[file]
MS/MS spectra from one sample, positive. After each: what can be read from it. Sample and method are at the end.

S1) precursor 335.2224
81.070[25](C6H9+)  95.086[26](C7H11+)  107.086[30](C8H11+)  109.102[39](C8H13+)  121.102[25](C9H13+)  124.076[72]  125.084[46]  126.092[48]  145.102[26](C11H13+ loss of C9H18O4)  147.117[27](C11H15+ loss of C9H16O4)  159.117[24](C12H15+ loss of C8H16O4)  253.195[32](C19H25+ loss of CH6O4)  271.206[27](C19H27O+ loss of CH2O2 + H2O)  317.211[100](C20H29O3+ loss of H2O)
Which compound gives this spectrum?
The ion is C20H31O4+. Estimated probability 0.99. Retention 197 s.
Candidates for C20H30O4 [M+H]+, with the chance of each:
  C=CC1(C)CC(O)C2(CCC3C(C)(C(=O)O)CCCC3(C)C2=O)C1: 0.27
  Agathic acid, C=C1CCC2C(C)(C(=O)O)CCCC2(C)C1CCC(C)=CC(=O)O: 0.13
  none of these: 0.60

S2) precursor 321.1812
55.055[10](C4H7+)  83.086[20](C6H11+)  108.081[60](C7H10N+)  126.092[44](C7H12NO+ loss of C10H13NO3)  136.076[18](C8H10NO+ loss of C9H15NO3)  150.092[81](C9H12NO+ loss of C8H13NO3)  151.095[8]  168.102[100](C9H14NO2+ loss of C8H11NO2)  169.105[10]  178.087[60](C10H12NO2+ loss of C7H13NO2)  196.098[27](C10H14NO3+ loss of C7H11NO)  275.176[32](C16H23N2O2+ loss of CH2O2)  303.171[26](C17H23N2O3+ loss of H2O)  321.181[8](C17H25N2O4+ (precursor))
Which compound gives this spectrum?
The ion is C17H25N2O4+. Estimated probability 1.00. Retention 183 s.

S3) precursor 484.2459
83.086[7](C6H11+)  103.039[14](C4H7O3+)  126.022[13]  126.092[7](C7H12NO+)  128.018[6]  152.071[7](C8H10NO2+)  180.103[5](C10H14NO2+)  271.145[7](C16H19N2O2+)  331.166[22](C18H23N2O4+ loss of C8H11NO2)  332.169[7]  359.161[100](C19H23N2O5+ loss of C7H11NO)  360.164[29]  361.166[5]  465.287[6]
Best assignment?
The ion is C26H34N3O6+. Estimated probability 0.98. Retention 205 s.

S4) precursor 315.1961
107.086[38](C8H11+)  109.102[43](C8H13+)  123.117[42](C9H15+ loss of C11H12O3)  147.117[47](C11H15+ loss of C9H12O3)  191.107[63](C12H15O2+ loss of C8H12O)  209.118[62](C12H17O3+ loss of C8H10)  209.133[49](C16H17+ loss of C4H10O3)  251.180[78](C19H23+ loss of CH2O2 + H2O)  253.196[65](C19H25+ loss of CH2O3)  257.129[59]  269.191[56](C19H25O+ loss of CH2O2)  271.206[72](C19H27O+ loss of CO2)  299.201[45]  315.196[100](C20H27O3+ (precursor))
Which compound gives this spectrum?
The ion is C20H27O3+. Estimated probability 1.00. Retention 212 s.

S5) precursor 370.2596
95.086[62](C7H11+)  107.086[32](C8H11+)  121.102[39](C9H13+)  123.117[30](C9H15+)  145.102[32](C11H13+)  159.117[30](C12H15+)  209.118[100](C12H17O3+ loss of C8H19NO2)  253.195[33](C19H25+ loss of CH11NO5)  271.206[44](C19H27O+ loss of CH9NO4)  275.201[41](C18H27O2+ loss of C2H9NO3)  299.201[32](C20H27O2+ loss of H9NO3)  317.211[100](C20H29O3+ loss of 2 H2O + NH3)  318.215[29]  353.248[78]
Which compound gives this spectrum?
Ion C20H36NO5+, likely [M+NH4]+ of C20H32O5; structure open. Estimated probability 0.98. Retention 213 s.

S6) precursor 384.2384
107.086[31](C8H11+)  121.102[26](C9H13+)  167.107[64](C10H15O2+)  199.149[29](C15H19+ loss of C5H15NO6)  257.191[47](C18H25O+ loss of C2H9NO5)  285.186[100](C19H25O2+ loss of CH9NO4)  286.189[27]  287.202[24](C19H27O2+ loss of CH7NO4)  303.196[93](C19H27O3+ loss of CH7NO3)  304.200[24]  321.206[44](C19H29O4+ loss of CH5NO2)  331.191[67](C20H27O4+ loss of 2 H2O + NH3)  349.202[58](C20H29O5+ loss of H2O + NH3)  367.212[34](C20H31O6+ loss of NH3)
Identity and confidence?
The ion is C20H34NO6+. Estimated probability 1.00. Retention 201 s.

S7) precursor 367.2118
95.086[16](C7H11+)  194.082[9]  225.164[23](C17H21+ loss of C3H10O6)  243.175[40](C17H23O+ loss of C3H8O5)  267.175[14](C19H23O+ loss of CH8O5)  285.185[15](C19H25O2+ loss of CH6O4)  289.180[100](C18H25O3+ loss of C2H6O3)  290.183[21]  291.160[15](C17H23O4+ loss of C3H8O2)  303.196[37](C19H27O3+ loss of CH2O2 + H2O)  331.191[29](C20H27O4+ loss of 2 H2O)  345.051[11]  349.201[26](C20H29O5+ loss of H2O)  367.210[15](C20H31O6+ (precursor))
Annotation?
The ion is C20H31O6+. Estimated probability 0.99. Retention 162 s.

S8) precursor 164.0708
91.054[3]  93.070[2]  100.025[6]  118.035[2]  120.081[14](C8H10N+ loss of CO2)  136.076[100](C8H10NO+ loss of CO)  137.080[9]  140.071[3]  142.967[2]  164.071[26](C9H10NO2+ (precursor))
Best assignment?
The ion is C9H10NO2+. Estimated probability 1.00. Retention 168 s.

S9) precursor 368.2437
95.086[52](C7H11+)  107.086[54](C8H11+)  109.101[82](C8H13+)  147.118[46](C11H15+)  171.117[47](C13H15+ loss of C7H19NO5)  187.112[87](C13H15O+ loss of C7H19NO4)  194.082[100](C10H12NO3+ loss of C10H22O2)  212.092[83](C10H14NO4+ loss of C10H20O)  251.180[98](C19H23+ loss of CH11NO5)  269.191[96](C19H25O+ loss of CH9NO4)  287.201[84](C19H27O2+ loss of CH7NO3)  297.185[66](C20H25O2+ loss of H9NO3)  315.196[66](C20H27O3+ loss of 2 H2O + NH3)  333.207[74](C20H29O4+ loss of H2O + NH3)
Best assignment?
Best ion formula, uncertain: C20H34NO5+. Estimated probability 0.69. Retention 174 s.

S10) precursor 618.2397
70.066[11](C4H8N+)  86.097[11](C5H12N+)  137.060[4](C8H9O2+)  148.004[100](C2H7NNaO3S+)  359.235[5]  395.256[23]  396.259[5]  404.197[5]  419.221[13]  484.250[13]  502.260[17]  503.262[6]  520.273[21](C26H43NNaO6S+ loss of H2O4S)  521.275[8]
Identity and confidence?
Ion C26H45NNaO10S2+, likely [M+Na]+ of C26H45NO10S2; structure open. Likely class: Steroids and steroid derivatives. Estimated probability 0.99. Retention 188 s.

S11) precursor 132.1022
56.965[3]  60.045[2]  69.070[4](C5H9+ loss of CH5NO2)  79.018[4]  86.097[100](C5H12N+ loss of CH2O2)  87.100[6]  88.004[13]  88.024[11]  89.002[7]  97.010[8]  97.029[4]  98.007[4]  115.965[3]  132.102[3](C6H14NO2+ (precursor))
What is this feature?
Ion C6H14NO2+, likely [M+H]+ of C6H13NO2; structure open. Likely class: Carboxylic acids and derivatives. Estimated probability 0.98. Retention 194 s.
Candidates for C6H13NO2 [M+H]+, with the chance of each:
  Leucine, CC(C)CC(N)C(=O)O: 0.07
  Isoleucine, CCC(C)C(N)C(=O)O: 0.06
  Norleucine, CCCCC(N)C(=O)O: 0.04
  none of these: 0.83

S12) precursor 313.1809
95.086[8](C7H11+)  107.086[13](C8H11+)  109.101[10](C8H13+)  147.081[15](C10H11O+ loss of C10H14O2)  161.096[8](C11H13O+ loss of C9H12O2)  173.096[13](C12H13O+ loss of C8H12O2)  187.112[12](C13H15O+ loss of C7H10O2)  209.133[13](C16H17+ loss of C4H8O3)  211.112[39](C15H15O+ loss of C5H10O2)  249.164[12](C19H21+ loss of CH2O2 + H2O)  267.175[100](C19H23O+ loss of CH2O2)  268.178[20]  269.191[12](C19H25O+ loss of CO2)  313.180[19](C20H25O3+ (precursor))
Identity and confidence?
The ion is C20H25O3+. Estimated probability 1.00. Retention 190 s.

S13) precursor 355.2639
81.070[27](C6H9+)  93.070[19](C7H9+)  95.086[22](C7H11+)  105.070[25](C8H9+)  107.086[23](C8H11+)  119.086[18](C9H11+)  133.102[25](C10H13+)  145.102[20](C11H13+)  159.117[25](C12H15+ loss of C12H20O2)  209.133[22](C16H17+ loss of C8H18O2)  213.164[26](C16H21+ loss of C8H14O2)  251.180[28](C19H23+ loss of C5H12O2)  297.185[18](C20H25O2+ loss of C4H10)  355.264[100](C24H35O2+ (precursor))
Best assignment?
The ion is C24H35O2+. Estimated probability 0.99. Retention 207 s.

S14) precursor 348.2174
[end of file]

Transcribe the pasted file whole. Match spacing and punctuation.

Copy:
MS/MS spectra from one sample, positive. After each: what can be read from it. Sample and method are at the end.

S1) precursor 335.2224
81.070[25](C6H9+)  95.086[26](C7H11+)  107.086[30](C8H11+)  109.102[39](C8H13+)  121.102[25](C9H13+)  124.076[72]  125.084[46]  126.092[48]  145.102[26](C11H13+ loss of C9H18O4)  147.117[27](C11H15+ loss of C9H16O4)  159.117[24](C12H15+ loss of C8H16O4)  253.195[32](C19H25+ loss of CH6O4)  271.206[27](C19H27O+ loss of CH2O2 + H2O)  317.211[100](C20H29O3+ loss of H2O)
Which compound gives this spectrum?
The ion is C20H31O4+. Estimated probability 0.99. Retention 197 s.
Candidates for C20H30O4 [M+H]+, with the chance of each:
  C=CC1(C)CC(O)C2(CCC3C(C)(C(=O)O)CCCC3(C)C2=O)C1: 0.27
  Agathic acid, C=C1CCC2C(C)(C(=O)O)CCCC2(C)C1CCC(C)=CC(=O)O: 0.13
  none of these: 0.60

S2) precursor 321.1812
55.055[10](C4H7+)  83.086[20](C6H11+)  108.081[60](C7H10N+)  126.092[44](C7H12NO+ loss of C10H13NO3)  136.076[18](C8H10NO+ loss of C9H15NO3)  150.092[81](C9H12NO+ loss of C8H13NO3)  151.095[8]  168.102[100](C9H14NO2+ loss of C8H11NO2)  169.105[10]  178.087[60](C10H12NO2+ loss of C7H13NO2)  196.098[27](C10H14NO3+ loss of C7H11NO)  275.176[32](C16H23N2O2+ loss of CH2O2)  303.171[26](C17H23N2O3+ loss of H2O)  321.181[8](C17H25N2O4+ (precursor))
Which compound gives this spectrum?
The ion is C17H25N2O4+. Estimated probability 1.00. Retention 183 s.

S3) precursor 484.2459
83.086[7](C6H11+)  103.039[14](C4H7O3+)  126.022[13]  126.092[7](C7H12NO+)  128.018[6]  152.071[7](C8H10NO2+)  180.103[5](C10H14NO2+)  271.145[7](C16H19N2O2+)  331.166[22](C18H23N2O4+ loss of C8H11NO2)  332.169[7]  359.161[100](C19H23N2O5+ loss of C7H11NO)  360.164[29]  361.166[5]  465.287[6]
Best assignment?
The ion is C26H34N3O6+. Estimated probability 0.98. Retention 205 s.

S4) precursor 315.1961
107.086[38](C8H11+)  109.102[43](C8H13+)  123.117[42](C9H15+ loss of C11H12O3)  147.117[47](C11H15+ loss of C9H12O3)  191.107[63](C12H15O2+ loss of C8H12O)  209.118[62](C12H17O3+ loss of C8H10)  209.133[49](C16H17+ loss of C4H10O3)  251.180[78](C19H23+ loss of CH2O2 + H2O)  253.196[65](C19H25+ loss of CH2O3)  257.129[59]  269.191[56](C19H25O+ loss of CH2O2)  271.206[72](C19H27O+ loss of CO2)  299.201[45]  315.196[100](C20H27O3+ (precursor))
Which compound gives this spectrum?
The ion is C20H27O3+. Estimated probability 1.00. Retention 212 s.

S5) precursor 370.2596
95.086[62](C7H11+)  107.086[32](C8H11+)  121.102[39](C9H13+)  123.117[30](C9H15+)  145.102[32](C11H13+)  159.117[30](C12H15+)  209.118[100](C12H17O3+ loss of C8H19NO2)  253.195[33](C19H25+ loss of CH11NO5)  271.206[44](C19H27O+ loss of CH9NO4)  275.201[41](C18H27O2+ loss of C2H9NO3)  299.201[32](C20H27O2+ loss of H9NO3)  317.211[100](C20H29O3+ loss of 2 H2O + NH3)  318.215[29]  353.248[78]
Which compound gives this spectrum?
Ion C20H36NO5+, likely [M+NH4]+ of C20H32O5; structure open. Estimated probability 0.98. Retention 213 s.

S6) precursor 384.2384
107.086[31](C8H11+)  121.102[26](C9H13+)  167.107[64](C10H15O2+)  199.149[29](C15H19+ loss of C5H15NO6)  257.191[47](C18H25O+ loss of C2H9NO5)  285.186[100](C19H25O2+ loss of CH9NO4)  286.189[27]  287.202[24](C19H27O2+ loss of CH7NO4)  303.196[93](C19H27O3+ loss of CH7NO3)  304.200[24]  321.206[44](C19H29O4+ loss of CH5NO2)  331.191[67](C20H27O4+ loss of 2 H2O + NH3)  349.202[58](C20H29O5+ loss of H2O + NH3)  367.212[34](C20H31O6+ loss of NH3)
Identity and confidence?
The ion is C20H34NO6+. Estimated probability 1.00. Retention 201 s.

S7) precursor 367.2118
95.086[16](C7H11+)  194.082[9]  225.164[23](C17H21+ loss of C3H10O6)  243.175[40](C17H23O+ loss of C3H8O5)  267.175[14](C19H23O+ loss of CH8O5)  285.185[15](C19H25O2+ loss of CH6O4)  289.180[100](C18H25O3+ loss of C2H6O3)  290.183[21]  291.160[15](C17H23O4+ loss of C3H8O2)  303.196[37](C19H27O3+ loss of CH2O2 + H2O)  331.191[29](C20H27O4+ loss of 2 H2O)  345.051[11]  349.201[26](C20H29O5+ loss of H2O)  367.210[15](C20H31O6+ (precursor))
Annotation?
The ion is C20H31O6+. Estimated probability 0.99. Retention 162 s.

S8) precursor 164.0708
91.054[3]  93.070[2]  100.025[6]  118.035[2]  120.081[14](C8H10N+ loss of CO2)  136.076[100](C8H10NO+ loss of CO)  137.080[9]  140.071[3]  142.967[2]  164.071[26](C9H10NO2+ (precursor))
Best assignment?
The ion is C9H10NO2+. Estimated probability 1.00. Retention 168 s.

S9) precursor 368.2437
95.086[52](C7H11+)  107.086[54](C8H11+)  109.101[82](C8H13+)  147.118[46](C11H15+)  171.117[47](C13H15+ loss of C7H19NO5)  187.112[87](C13H15O+ loss of C7H19NO4)  194.082[100](C10H12NO3+ loss of C10H22O2)  212.092[83](C10H14NO4+ loss of C10H20O)  251.180[98](C19H23+ loss of CH11NO5)  269.191[96](C19H25O+ loss of CH9NO4)  287.201[84](C19H27O2+ loss of CH7NO3)  297.185[66](C20H25O2+ loss of H9NO3)  315.196[66](C20H27O3+ loss of 2 H2O + NH3)  333.207[74](C20H29O4+ loss of H2O + NH3)
Best assignment?
Best ion formula, uncertain: C20H34NO5+. Estimated probability 0.69. Retention 174 s.

S10) precursor 618.2397
70.066[11](C4H8N+)  86.097[11](C5H12N+)  137.060[4](C8H9O2+)  148.004[100](C2H7NNaO3S+)  359.235[5]  395.256[23]  396.259[5]  404.197[5]  419.221[13]  484.250[13]  502.260[17]  503.262[6]  520.273[21](C26H43NNaO6S+ loss of H2O4S)  521.275[8]
Identity and confidence?
Ion C26H45NNaO10S2+, likely [M+Na]+ of C26H45NO10S2; structure open. Likely class: Steroids and steroid derivatives. Estimated probability 0.99. Retention 188 s.

S11) precursor 132.1022
56.965[3]  60.045[2]  69.070[4](C5H9+ loss of CH5NO2)  79.018[4]  86.097[100](C5H12N+ loss of CH2O2)  87.100[6]  88.004[13]  88.024[11]  89.002[7]  97.010[8]  97.029[4]  98.007[4]  115.965[3]  132.102[3](C6H14NO2+ (precursor))
What is this feature?
Ion C6H14NO2+, likely [M+H]+ of C6H13NO2; structure open. Likely class: Carboxylic acids and derivatives. Estimated probability 0.98. Retention 194 s.
Candidates for C6H13NO2 [M+H]+, with the chance of each:
  Leucine, CC(C)CC(N)C(=O)O: 0.07
  Isoleucine, CCC(C)C(N)C(=O)O: 0.06
  Norleucine, CCCCC(N)C(=O)O: 0.04
  none of these: 0.83

S12) precursor 313.1809
95.086[8](C7H11+)  107.086[13](C8H11+)  109.101[10](C8H13+)  147.081[15](C10H11O+ loss of C10H14O2)  161.096[8](C11H13O+ loss of C9H12O2)  173.096[13](C12H13O+ loss of C8H12O2)  187.112[12](C13H15O+ loss of C7H10O2)  209.133[13](C16H17+ loss of C4H8O3)  211.112[39](C15H15O+ loss of C5H10O2)  249.164[12](C19H21+ loss of CH2O2 + H2O)  267.175[100](C19H23O+ loss of CH2O2)  268.178[20]  269.191[12](C19H25O+ loss of CO2)  313.180[19](C20H25O3+ (precursor))
Identity and confidence?
The ion is C20H25O3+. Estimated probability 1.00. Retention 190 s.

S13) precursor 355.2639
81.070[27](C6H9+)  93.070[19](C7H9+)  95.086[22](C7H11+)  105.070[25](C8H9+)  107.086[23](C8H11+)  119.086[18](C9H11+)  133.102[25](C10H13+)  145.102[20](C11H13+)  159.117[25](C12H15+ loss of C12H20O2)  209.133[22](C16H17+ loss of C8H18O2)  213.164[26](C16H21+ loss of C8H14O2)  251.180[28](C19H23+ loss of C5H12O2)  297.185[18](C20H25O2+ loss of C4H10)  355.264[100](C24H35O2+ (precursor))
Best assignment?
The ion is C24H35O2+. Estimated probability 0.99. Retention 207 s.

S14) precursor 348.2174